MS Thesis Defense by Austina Nguyen
Friday, June 11, 2004

(Dr. David W. Rosen, Chair)

"Designing, Manufacturing, And Predicting Deformation of A Formable Crust Matrix"


Digital Clay will be a physical human-interaction device capable of deforming into various shapes via computer control (shape display), as well as being shaped by a user in a manner similar to real clay (shape editing). This NSF sponsored research team consists of seven different fields of studies (MEMS, Controls, Fluids, CS, Rapid Prototyping, Interface, Kinematics) and 20+ people. Presently one feature of the digital clay device is a deformable crust skin made of small modular flexible unit cells. The skin will be the physical interface for the user’s input and output of the desired design.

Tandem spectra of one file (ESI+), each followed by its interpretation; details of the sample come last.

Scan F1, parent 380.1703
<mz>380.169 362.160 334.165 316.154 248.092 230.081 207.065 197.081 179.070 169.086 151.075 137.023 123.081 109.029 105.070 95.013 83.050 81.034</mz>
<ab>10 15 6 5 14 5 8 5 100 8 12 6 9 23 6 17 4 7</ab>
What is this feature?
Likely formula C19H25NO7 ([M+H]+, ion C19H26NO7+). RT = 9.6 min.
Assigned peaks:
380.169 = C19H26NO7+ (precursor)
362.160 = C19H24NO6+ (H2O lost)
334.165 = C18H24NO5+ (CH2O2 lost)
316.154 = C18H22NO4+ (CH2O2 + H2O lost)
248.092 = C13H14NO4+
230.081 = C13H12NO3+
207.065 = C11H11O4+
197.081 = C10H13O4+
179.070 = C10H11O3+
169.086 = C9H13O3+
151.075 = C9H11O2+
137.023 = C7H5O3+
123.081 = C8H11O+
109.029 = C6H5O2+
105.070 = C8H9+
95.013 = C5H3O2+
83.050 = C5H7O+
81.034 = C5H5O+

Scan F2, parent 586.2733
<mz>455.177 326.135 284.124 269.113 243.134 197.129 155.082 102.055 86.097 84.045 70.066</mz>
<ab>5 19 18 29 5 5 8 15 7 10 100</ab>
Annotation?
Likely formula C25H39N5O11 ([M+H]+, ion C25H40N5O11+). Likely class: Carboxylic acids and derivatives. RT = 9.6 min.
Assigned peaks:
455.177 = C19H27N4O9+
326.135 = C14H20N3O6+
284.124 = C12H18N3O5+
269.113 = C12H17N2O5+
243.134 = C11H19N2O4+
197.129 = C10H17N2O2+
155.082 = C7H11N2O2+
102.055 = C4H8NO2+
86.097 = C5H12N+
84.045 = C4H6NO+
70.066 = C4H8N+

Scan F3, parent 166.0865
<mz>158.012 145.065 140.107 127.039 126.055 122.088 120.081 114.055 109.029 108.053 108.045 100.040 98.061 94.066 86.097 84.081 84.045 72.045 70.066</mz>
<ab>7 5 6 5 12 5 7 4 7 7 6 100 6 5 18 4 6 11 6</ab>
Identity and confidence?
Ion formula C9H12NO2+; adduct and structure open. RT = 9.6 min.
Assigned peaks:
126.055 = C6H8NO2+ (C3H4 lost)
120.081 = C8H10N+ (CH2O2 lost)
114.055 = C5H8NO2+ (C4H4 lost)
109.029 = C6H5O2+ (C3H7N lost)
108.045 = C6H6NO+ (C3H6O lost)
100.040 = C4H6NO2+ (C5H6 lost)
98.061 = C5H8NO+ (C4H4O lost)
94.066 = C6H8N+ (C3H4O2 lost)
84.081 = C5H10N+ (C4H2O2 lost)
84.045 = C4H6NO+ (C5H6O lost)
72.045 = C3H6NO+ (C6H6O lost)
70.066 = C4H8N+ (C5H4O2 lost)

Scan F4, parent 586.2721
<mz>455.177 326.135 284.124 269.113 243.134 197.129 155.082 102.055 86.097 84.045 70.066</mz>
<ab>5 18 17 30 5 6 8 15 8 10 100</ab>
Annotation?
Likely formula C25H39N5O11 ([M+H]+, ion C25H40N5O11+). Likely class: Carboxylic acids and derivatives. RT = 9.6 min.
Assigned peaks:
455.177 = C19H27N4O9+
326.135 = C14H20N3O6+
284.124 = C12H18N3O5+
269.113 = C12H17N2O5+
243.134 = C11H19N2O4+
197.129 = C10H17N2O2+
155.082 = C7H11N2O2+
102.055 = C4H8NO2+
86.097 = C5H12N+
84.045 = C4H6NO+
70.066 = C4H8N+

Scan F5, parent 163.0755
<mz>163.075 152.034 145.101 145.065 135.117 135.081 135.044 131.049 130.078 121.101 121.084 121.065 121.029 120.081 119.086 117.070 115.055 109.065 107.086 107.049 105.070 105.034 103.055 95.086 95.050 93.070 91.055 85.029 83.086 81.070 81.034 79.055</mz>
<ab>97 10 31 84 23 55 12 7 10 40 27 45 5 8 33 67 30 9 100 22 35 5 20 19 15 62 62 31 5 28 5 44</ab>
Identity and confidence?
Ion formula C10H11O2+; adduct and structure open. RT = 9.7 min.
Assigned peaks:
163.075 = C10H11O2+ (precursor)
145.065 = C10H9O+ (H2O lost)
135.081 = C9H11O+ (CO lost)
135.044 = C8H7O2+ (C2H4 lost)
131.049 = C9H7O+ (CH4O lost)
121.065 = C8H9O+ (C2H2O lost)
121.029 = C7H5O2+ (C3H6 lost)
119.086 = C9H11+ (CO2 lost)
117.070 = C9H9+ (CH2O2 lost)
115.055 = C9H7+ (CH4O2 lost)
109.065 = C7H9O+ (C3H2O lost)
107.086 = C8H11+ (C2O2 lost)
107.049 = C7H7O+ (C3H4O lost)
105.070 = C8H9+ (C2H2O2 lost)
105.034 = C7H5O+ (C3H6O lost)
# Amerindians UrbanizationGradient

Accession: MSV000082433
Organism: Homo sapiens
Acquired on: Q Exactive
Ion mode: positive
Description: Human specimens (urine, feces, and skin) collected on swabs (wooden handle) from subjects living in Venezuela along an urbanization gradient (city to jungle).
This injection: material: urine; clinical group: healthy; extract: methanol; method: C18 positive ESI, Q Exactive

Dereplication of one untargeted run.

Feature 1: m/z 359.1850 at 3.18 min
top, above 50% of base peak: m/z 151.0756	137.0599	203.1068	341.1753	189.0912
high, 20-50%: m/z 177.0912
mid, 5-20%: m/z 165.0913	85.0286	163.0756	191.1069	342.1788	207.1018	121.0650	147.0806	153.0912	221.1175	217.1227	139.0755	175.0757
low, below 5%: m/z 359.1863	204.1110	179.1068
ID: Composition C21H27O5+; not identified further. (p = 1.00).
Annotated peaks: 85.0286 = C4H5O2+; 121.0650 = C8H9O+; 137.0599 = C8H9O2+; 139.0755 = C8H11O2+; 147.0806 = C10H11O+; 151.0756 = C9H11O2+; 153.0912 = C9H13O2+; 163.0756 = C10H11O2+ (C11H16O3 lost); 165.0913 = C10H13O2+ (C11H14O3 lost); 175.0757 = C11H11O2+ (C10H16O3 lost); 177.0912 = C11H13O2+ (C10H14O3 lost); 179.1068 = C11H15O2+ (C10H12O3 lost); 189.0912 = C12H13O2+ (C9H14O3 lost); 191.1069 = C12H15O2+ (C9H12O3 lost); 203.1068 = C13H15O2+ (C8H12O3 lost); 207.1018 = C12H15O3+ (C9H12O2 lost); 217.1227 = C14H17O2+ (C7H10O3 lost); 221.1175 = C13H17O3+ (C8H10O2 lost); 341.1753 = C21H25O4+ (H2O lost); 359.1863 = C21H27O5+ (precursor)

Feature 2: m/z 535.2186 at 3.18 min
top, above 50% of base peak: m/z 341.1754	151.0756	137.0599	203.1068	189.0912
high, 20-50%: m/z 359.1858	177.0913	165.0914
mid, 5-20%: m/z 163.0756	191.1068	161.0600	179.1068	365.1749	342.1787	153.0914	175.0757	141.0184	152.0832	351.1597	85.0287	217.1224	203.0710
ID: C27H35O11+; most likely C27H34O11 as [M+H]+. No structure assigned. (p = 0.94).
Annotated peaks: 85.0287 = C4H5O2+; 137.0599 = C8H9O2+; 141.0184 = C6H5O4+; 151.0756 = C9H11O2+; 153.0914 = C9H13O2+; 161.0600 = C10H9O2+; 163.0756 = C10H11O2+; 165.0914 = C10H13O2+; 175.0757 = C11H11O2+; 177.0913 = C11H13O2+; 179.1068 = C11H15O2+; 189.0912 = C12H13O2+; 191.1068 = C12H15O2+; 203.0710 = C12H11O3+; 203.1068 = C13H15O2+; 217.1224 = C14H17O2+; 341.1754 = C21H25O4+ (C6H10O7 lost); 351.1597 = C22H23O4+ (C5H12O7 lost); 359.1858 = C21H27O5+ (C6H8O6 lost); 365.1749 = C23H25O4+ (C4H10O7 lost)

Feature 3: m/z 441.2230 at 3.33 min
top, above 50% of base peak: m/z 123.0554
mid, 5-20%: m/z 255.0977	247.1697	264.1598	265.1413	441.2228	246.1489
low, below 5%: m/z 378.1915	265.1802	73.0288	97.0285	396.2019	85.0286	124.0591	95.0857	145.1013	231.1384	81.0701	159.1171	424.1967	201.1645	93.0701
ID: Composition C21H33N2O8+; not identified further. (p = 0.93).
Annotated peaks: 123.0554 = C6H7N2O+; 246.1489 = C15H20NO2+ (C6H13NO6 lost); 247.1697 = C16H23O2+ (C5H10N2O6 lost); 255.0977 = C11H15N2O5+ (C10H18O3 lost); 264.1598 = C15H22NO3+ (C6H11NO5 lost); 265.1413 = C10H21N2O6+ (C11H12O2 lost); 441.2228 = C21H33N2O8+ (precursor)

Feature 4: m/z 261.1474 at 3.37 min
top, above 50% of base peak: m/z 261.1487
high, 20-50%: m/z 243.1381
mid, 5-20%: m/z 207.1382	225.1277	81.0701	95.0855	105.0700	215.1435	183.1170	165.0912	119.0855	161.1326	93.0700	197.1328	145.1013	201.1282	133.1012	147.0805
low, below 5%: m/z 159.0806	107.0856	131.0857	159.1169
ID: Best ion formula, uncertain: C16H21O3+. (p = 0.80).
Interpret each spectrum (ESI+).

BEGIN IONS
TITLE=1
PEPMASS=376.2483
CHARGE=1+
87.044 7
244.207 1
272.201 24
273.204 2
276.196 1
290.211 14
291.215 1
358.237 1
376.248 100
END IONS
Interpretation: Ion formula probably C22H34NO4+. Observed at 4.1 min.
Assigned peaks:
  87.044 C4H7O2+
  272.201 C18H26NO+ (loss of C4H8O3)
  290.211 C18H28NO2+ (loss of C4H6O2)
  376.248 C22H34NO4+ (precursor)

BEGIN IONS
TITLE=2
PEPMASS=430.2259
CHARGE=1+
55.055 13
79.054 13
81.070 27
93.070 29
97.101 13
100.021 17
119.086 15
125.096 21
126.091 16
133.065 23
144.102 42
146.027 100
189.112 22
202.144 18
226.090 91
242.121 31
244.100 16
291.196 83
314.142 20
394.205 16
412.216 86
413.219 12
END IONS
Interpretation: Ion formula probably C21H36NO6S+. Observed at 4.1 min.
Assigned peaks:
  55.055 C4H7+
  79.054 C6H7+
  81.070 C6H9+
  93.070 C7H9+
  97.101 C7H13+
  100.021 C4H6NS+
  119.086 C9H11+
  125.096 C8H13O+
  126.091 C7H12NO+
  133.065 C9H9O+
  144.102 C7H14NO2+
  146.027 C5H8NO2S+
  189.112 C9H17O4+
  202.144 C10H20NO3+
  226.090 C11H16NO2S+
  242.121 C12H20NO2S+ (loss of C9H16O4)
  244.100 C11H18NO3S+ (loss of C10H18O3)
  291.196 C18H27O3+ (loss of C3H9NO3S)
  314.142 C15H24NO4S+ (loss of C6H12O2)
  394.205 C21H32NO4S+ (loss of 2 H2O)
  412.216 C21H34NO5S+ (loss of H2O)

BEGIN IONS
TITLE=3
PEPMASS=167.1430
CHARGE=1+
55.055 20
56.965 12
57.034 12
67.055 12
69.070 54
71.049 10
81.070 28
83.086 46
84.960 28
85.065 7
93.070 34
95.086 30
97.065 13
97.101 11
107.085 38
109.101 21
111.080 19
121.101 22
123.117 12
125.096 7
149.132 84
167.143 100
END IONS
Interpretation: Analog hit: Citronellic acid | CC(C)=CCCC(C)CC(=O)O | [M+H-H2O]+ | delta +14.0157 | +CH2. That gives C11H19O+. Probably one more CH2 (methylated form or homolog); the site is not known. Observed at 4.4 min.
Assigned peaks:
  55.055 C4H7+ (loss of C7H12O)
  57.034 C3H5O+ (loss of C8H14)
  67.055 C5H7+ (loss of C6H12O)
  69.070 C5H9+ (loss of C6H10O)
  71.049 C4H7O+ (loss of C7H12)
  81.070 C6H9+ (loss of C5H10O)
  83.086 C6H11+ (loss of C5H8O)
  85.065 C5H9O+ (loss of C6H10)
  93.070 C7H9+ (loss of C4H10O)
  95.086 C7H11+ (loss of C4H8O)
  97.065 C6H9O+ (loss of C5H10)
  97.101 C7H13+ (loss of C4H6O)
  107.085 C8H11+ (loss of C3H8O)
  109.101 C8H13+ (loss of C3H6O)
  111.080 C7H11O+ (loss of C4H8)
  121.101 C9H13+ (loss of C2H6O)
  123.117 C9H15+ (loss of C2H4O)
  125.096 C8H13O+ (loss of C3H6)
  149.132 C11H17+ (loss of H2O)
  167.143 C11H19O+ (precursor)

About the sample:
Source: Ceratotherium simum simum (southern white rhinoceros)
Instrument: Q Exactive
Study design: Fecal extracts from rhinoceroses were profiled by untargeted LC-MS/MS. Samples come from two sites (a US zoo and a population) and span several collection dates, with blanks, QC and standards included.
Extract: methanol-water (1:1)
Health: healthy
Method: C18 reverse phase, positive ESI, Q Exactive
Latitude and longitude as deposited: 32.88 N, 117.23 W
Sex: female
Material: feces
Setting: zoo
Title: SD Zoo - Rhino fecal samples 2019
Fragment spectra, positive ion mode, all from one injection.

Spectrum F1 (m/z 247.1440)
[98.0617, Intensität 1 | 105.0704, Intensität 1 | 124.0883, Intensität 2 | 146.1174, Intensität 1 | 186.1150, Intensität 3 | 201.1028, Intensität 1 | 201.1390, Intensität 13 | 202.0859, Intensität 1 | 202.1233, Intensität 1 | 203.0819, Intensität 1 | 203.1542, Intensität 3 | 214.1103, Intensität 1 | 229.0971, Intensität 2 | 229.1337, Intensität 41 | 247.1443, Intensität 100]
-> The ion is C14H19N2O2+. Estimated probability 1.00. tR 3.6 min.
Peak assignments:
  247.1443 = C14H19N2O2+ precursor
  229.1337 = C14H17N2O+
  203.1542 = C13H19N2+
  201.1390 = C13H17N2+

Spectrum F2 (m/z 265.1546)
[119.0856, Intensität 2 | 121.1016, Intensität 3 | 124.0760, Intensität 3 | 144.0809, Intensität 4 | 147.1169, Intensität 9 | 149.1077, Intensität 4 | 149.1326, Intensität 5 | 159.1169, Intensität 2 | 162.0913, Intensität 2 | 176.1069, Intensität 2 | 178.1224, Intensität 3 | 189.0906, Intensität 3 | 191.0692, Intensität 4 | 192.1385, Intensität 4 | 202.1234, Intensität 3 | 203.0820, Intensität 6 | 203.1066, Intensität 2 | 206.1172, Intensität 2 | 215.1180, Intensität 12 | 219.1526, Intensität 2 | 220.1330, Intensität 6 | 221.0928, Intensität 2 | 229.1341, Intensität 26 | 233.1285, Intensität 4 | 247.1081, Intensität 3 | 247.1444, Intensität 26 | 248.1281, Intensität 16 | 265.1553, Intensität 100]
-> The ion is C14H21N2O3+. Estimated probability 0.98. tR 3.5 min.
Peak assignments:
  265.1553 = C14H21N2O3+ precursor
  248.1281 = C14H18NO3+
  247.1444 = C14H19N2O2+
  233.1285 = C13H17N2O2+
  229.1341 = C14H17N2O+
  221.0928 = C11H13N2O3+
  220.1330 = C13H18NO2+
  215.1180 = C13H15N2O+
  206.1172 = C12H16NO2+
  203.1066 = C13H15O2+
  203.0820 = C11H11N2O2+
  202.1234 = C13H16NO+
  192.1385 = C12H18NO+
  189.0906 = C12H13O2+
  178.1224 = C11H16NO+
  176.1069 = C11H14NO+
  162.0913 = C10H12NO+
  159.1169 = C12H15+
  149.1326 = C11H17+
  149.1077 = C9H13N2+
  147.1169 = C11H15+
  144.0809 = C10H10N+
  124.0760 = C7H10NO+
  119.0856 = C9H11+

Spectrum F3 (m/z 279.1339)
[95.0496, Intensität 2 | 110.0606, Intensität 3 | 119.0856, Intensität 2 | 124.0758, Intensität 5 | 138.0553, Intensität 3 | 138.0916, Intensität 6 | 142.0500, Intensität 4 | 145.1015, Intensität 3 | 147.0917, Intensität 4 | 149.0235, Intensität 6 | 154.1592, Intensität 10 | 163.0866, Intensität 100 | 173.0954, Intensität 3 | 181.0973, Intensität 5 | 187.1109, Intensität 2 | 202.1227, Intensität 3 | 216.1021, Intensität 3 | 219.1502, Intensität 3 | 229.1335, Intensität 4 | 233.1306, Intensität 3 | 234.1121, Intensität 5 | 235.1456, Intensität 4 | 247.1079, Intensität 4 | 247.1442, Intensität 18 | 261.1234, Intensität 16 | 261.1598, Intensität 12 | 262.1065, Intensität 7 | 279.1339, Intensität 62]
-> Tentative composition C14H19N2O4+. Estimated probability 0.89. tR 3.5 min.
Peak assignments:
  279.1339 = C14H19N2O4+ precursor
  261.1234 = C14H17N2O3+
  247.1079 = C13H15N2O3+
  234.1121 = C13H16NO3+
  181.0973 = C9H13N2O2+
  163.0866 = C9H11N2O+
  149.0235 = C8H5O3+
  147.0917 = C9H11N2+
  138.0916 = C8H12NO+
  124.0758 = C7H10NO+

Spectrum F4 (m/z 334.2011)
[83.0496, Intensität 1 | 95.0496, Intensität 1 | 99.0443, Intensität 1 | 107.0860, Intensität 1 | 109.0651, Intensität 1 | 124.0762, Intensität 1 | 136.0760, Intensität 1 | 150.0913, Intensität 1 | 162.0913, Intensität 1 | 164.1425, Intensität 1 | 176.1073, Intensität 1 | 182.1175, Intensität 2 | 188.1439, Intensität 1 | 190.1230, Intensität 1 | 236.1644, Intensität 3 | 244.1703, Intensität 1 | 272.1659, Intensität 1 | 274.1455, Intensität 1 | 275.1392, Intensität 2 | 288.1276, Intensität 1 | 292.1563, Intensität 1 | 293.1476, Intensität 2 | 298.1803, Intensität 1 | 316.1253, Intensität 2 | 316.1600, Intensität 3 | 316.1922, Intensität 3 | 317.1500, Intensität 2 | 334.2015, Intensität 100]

In the Rapid Prototyping area, the stereolithography (SLA) technique is used to create the deformable skin. The SLA process can build three-dimensional physical parts using computer data with little human interaction. With this process, it is possible to achieve greater shape complexity and flexibility than other manufacturing or prototyping techniques.
The main goals of the Rapid Prototyping department for Digital Clay are: manufacturing the deformable crust that the users interface with while considering MEMS technology into the design.

These goals are broken up into several tasks:
• Design a deformable skin using rapid prototyping technology with consideration in scalability, shape generation capability, and longevity.
• Quantify the mechanical properties of SLA material to reduce and predict aging of the skin.
• Expand the inverse kinematic equations for one unit cell of the modular deformable skin to calculate all the deformation angles of the whole skin.
• Incorporate the joint stiffness for each unit cell of the skin from the mechanical properties of SLA to modify the “inverse kinematic” into “inverse statics” equations.
Verify the designed and manufactured skin behavior by measuring the shape deformation of the skin.